Labour of love in Berlin: An ongoing research project
This month I was awarded a Master of Arts (Creative Media) with Distinction from University of Brighton, based on the research topic A creative calling: Migrant creatives and the labour of love in Berlin. My thesis studies foreign creative labourers living and working in Berlin, as indicative of labourers in creative cities around the world. The dissertation explores the meanings of Berlin to migrant creative labourers and the ways in which ‘labour of love’ influences work- and lifestyles in a global creative city. A huge thank you to the 200+ Berlin-based migrant creative labourers who completed my research survey with such passionate and insightful responses. Without you this project would not have been possible. I plan to continue and expand on this research very soon – labour practices in the creative industries are an important and under-examined topic. More info on the thesis and findings can be found in the abstract below.
A creative calling: Migrant creatives and the labour of love in Berlin is a study of foreign creative labourers living and working in Berlin, as indicative of labourers in creative cities around the world. The central research questions of this dissertation, “What is the meaning of Berlin to migrant creative labourers?” and “How does ‘labour of love’ influence workstyles in a global creative city?” are addressed through analysis of survey data from over 200 migrant creatives in Berlin.
The dissertation uses the theoretical framework of social constructionism and a combined research approach of qualitative and quantitative data analysis to examine themes including the socio-spatial work-styles of migrant creatives, negotiations of mobility, relations to place, creative city as ‘base’ and how ‘labour of love’ influences their work-styles and lives.
Firstly representations of Berlin as a creative city are examined, drawing on Maile & Griffiths’ psychosocial imaginary of Berlin (2012) and its representation as a global creative city. New mobility patterns are analysed as well as motivations for migration beyond traditional notions of nationhood (Saunders, 2010; Wang, 2004).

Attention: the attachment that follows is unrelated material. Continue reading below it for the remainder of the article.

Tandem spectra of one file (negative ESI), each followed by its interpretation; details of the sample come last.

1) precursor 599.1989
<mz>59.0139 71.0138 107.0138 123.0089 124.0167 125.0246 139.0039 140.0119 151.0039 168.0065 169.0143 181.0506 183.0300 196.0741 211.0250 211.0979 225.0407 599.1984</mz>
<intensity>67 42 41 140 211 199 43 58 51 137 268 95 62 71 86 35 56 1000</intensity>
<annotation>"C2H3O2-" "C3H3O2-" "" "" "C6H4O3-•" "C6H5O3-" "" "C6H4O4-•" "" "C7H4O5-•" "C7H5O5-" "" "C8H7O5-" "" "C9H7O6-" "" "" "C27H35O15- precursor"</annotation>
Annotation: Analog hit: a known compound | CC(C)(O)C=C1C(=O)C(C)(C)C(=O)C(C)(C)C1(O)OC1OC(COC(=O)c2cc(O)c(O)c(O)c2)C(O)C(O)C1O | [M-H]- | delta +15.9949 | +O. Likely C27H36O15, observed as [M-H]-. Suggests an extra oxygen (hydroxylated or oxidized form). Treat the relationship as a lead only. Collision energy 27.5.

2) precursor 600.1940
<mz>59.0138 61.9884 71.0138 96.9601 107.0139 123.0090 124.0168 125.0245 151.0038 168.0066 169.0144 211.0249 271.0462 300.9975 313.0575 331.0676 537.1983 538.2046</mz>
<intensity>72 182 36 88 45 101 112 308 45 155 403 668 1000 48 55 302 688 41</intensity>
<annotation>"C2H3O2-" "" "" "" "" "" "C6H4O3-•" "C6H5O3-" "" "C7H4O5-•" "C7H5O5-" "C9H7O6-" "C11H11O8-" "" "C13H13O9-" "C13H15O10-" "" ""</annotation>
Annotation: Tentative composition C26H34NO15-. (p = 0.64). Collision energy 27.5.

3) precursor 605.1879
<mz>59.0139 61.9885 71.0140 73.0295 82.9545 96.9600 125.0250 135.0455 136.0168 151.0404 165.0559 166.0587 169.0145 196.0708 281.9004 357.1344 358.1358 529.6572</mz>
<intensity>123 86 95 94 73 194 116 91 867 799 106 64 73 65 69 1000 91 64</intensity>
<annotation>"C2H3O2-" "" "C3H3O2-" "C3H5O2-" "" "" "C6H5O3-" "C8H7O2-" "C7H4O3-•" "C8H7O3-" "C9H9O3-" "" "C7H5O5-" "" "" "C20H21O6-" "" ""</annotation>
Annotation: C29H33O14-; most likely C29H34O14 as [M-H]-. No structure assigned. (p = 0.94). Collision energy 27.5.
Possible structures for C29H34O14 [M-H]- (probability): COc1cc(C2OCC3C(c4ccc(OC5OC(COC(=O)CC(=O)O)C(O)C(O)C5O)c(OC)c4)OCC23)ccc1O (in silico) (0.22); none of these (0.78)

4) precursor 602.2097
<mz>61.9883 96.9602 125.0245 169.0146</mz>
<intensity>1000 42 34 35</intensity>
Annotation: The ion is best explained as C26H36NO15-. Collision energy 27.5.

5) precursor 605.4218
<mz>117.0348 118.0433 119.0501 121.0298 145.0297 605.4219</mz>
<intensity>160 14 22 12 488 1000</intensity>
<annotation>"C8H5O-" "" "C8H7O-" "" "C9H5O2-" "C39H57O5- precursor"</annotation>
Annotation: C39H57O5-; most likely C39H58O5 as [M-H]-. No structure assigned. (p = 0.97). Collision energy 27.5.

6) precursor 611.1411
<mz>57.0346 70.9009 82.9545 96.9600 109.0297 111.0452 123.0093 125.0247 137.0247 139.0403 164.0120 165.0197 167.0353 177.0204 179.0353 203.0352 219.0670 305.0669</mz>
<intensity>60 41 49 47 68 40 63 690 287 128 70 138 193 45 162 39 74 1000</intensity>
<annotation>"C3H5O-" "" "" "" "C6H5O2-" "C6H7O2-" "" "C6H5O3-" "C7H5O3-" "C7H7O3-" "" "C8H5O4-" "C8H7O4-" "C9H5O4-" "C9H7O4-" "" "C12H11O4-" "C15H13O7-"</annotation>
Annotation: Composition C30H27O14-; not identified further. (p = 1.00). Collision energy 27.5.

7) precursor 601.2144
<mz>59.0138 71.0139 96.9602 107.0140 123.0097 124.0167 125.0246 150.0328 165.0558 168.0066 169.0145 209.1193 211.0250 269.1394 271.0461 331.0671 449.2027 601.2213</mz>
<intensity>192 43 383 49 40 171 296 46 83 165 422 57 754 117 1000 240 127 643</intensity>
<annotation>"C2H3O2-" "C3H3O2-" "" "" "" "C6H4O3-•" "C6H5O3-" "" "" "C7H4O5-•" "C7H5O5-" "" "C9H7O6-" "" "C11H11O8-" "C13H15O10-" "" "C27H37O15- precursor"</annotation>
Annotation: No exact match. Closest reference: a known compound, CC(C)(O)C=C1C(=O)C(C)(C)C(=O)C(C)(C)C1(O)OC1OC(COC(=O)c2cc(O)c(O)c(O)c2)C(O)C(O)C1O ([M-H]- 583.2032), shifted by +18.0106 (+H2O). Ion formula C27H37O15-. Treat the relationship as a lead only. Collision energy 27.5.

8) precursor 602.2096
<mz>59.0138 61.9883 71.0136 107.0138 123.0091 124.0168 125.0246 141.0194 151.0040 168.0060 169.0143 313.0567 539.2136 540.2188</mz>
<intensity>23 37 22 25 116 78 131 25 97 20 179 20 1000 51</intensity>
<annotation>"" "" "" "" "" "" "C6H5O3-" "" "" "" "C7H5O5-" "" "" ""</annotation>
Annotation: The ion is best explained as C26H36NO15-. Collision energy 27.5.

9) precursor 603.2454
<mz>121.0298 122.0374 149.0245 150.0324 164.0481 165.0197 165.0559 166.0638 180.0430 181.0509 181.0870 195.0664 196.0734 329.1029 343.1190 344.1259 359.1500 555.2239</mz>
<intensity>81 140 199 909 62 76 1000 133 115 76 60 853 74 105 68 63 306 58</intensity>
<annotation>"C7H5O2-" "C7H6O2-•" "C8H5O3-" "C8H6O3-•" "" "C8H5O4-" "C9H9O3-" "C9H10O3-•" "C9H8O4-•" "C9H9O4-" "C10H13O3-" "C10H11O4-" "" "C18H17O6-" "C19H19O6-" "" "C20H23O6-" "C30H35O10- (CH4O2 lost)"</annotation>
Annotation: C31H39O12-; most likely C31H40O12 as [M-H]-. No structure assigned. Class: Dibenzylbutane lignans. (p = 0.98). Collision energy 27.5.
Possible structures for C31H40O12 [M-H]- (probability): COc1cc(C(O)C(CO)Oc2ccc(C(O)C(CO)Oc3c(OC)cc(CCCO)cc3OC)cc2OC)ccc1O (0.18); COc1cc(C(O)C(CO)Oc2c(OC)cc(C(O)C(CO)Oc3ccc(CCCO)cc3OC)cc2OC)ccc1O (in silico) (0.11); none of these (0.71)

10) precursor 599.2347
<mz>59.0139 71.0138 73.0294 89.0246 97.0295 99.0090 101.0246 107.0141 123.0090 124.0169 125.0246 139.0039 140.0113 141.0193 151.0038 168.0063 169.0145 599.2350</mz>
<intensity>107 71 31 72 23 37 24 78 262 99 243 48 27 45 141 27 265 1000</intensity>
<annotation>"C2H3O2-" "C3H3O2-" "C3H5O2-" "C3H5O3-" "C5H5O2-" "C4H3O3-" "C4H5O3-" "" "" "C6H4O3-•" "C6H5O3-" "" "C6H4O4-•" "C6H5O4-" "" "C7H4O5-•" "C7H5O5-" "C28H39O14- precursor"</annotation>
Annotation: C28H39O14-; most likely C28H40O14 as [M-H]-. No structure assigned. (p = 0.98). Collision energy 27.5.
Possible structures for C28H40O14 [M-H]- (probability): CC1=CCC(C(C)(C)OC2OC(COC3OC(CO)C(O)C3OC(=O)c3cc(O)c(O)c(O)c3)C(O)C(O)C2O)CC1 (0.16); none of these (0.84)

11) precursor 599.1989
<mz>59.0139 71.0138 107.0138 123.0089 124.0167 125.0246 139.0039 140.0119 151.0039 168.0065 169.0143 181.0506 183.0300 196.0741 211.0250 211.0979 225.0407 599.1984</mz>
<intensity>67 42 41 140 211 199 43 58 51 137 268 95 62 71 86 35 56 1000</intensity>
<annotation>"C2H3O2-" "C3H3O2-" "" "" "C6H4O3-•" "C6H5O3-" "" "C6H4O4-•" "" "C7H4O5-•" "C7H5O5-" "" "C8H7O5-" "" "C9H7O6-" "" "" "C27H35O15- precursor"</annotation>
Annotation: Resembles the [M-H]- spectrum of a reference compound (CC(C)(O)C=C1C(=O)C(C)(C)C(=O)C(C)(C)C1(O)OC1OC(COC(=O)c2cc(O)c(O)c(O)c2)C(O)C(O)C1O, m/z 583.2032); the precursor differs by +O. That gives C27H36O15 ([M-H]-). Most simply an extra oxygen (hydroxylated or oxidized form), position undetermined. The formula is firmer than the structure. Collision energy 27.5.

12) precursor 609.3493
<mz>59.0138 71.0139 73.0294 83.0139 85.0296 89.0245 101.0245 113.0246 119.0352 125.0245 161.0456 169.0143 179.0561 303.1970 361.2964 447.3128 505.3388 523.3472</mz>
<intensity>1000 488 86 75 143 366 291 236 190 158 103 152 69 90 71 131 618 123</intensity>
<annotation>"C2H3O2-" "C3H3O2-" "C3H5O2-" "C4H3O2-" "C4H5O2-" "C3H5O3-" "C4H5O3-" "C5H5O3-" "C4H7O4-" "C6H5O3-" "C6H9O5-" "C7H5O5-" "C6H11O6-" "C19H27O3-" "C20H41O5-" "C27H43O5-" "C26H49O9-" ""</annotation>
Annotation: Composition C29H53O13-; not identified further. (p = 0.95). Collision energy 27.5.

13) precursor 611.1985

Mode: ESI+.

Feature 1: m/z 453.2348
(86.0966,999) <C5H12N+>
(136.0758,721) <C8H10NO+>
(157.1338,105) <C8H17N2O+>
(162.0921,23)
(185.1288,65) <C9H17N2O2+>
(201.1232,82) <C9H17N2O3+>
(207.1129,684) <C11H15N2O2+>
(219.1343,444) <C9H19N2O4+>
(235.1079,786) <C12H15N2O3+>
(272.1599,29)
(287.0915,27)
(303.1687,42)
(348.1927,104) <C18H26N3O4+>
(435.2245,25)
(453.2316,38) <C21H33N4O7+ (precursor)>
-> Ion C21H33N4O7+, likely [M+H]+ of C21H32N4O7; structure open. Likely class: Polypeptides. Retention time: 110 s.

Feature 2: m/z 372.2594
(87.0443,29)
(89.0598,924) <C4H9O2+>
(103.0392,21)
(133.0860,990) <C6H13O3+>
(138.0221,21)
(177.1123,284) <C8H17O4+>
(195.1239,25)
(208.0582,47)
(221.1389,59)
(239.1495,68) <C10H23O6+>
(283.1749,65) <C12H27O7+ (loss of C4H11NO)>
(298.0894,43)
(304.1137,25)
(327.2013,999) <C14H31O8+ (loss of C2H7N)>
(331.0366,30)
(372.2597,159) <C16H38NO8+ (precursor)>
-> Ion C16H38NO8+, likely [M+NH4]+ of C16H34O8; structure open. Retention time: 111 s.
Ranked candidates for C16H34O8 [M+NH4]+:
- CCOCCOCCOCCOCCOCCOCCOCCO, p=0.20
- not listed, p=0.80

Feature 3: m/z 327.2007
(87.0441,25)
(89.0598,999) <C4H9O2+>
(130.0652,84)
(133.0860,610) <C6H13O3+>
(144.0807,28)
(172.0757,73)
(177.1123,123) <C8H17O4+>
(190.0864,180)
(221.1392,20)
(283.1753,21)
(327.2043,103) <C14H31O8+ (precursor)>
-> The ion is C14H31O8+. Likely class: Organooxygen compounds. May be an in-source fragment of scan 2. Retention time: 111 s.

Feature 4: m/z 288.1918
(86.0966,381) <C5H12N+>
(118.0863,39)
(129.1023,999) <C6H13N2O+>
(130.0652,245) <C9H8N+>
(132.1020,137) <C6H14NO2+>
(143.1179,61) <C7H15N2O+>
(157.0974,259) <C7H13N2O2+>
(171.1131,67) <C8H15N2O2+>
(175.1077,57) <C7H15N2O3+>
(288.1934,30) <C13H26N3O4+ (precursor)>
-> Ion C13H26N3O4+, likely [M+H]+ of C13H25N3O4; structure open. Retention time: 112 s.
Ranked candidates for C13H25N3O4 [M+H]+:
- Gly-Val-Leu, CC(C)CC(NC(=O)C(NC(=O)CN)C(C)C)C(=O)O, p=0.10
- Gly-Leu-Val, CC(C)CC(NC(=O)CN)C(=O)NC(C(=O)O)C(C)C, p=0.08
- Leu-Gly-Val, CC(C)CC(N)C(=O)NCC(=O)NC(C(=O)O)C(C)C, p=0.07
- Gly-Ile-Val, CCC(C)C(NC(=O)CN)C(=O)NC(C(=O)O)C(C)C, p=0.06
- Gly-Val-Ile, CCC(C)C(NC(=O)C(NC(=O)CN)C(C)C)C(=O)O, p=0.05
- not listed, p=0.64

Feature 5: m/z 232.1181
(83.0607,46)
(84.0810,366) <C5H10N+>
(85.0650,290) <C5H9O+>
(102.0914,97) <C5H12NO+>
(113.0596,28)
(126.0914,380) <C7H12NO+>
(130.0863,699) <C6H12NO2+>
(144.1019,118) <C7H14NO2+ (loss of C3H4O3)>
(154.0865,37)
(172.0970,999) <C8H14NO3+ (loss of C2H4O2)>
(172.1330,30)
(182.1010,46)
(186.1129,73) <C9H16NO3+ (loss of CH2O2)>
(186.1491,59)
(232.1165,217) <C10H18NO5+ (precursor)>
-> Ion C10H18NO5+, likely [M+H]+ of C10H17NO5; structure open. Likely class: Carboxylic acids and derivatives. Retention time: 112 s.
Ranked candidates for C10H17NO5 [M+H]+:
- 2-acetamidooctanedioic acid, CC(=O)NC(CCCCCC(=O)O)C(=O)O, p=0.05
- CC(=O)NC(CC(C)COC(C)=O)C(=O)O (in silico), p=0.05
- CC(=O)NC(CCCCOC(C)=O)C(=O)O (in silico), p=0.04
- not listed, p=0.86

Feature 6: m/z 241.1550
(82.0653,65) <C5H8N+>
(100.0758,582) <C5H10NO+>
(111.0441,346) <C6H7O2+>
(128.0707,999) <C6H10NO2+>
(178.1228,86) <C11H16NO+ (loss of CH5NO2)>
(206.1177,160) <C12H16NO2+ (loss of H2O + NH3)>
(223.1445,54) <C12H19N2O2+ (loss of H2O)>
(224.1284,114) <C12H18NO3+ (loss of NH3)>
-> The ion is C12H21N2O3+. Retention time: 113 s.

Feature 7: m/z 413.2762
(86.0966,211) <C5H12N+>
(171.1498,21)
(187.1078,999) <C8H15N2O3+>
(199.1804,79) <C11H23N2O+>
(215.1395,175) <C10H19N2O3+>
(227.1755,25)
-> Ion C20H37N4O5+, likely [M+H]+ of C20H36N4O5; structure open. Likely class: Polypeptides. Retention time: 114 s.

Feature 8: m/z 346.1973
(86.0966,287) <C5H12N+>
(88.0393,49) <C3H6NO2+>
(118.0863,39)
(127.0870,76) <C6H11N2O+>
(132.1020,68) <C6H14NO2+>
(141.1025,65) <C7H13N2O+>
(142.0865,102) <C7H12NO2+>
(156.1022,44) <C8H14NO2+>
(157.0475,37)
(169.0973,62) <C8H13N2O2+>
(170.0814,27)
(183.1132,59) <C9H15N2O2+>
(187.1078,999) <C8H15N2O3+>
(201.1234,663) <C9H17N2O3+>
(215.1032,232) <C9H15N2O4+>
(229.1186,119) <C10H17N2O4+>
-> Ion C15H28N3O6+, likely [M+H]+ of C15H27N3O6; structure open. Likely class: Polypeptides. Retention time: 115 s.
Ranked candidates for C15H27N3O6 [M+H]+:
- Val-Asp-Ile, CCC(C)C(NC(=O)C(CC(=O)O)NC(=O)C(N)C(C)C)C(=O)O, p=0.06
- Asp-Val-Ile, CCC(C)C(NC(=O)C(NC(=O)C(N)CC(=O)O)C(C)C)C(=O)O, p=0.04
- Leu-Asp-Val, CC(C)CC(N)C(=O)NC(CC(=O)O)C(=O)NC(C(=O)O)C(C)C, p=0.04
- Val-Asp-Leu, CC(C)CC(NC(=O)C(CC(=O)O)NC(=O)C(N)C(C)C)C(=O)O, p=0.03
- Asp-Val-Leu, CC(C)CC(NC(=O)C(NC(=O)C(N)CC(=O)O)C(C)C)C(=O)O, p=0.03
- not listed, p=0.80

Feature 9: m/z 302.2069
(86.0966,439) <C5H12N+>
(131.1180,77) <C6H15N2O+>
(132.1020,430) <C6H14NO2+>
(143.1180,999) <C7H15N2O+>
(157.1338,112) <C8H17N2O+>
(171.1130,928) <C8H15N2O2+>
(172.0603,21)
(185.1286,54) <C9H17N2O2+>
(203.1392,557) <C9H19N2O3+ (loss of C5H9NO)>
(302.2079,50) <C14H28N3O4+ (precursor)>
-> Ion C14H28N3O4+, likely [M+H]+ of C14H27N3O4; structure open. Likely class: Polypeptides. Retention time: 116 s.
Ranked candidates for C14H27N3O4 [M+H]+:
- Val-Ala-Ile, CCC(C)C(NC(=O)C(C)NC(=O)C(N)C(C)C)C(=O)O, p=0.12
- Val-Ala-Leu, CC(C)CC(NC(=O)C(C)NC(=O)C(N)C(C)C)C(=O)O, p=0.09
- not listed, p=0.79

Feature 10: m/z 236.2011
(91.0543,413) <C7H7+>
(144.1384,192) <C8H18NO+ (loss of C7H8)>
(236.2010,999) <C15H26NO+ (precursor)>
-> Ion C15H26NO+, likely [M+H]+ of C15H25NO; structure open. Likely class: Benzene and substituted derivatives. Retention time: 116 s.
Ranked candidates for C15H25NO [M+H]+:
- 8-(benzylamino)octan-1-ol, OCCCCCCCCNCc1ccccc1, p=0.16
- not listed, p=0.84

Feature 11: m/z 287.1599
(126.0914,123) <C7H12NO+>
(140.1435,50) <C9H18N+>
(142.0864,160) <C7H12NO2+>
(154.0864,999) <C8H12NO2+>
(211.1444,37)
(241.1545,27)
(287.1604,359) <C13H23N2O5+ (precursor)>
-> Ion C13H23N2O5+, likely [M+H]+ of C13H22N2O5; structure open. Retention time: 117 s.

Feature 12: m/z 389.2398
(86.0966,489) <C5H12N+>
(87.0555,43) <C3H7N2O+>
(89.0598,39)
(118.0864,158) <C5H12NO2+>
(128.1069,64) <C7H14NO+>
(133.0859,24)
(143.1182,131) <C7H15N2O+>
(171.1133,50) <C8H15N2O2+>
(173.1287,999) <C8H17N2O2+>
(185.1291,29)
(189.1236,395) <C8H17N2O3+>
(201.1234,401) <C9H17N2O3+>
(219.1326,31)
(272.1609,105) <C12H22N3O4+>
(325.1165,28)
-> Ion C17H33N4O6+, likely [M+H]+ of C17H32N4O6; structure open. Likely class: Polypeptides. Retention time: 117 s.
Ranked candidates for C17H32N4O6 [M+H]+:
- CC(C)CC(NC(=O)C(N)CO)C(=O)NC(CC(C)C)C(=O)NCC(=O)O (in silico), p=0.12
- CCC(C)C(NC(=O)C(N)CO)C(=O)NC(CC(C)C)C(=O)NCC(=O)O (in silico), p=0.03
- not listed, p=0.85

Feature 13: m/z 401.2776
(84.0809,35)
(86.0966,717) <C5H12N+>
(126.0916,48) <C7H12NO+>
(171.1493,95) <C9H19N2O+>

Literature surrounding relations to place and creative locales is reviewed, including Castells’ Network Society (1996), Sassen’s studies of creative subculture territorialisation (2004, 2001) and Lange’s work on the socio-spatial strategies of culturepreneurs (2006a, 2006b). Evolving workstyles of creative labourers are analysed (Cohen, 2012), the ‘labour of love’ theory is discussed in relation to exploitative creative labour practices (Menger, 1999) and McRobbie’s writings on creative labourer as personification of increasingly inescapable work structures (2010) are applied. An analysis of survey data places Berlin’s migrant creatives in the context of new forms of migration and mobility patterns across borders; history and representations of Berlin as a creative city; blurry lines between paid and unpaid labour; and negotiations of socio-spatial workstyles whilst pursuing a ‘labour of love’.
What emerges is a web of personalised and individualised navigations through working life at the forefront of new creative labour praxis. Findings reveal migrant creatives to be highly educated, multi-skilled and entrepreneurial, and drawn to creative cities like Berlin by existential motivations including the search for a more fulfilling, ‘creative’ life. However, romanticised representations of working as a creative labourer in Berlin often differ from the practical and financial realities of working life in the global creative city.
The creative ‘labour of love’ is revealed as a site of struggle, comprised of under-employment and under-payment, high levels of competition for poorly paid jobs, exploitative working conditions, inadequate support networks or financial safety nets and limited cultural integration. In negotiating such challenges, migrant creatives often using the creative city as ‘base’ or anchorage point while continuing to work internationally. While Berlin remains ‘Mecca’ for an international creative class, questions remain on how rewarding or sustainable the creative ‘labour of love’ is in the global creative city. Final discussion includes implications of the study in the wider field as well as ideas for further research.
Image: 25-metre high mural ‘Die Umarmung’ (2009) painted by Madrid’s Boa Mistura urban art collective on the side of the East Side Hotel, Friedrichshain. Photograph: Matthias Haker Photography (2010), reproduced with permission from the artist.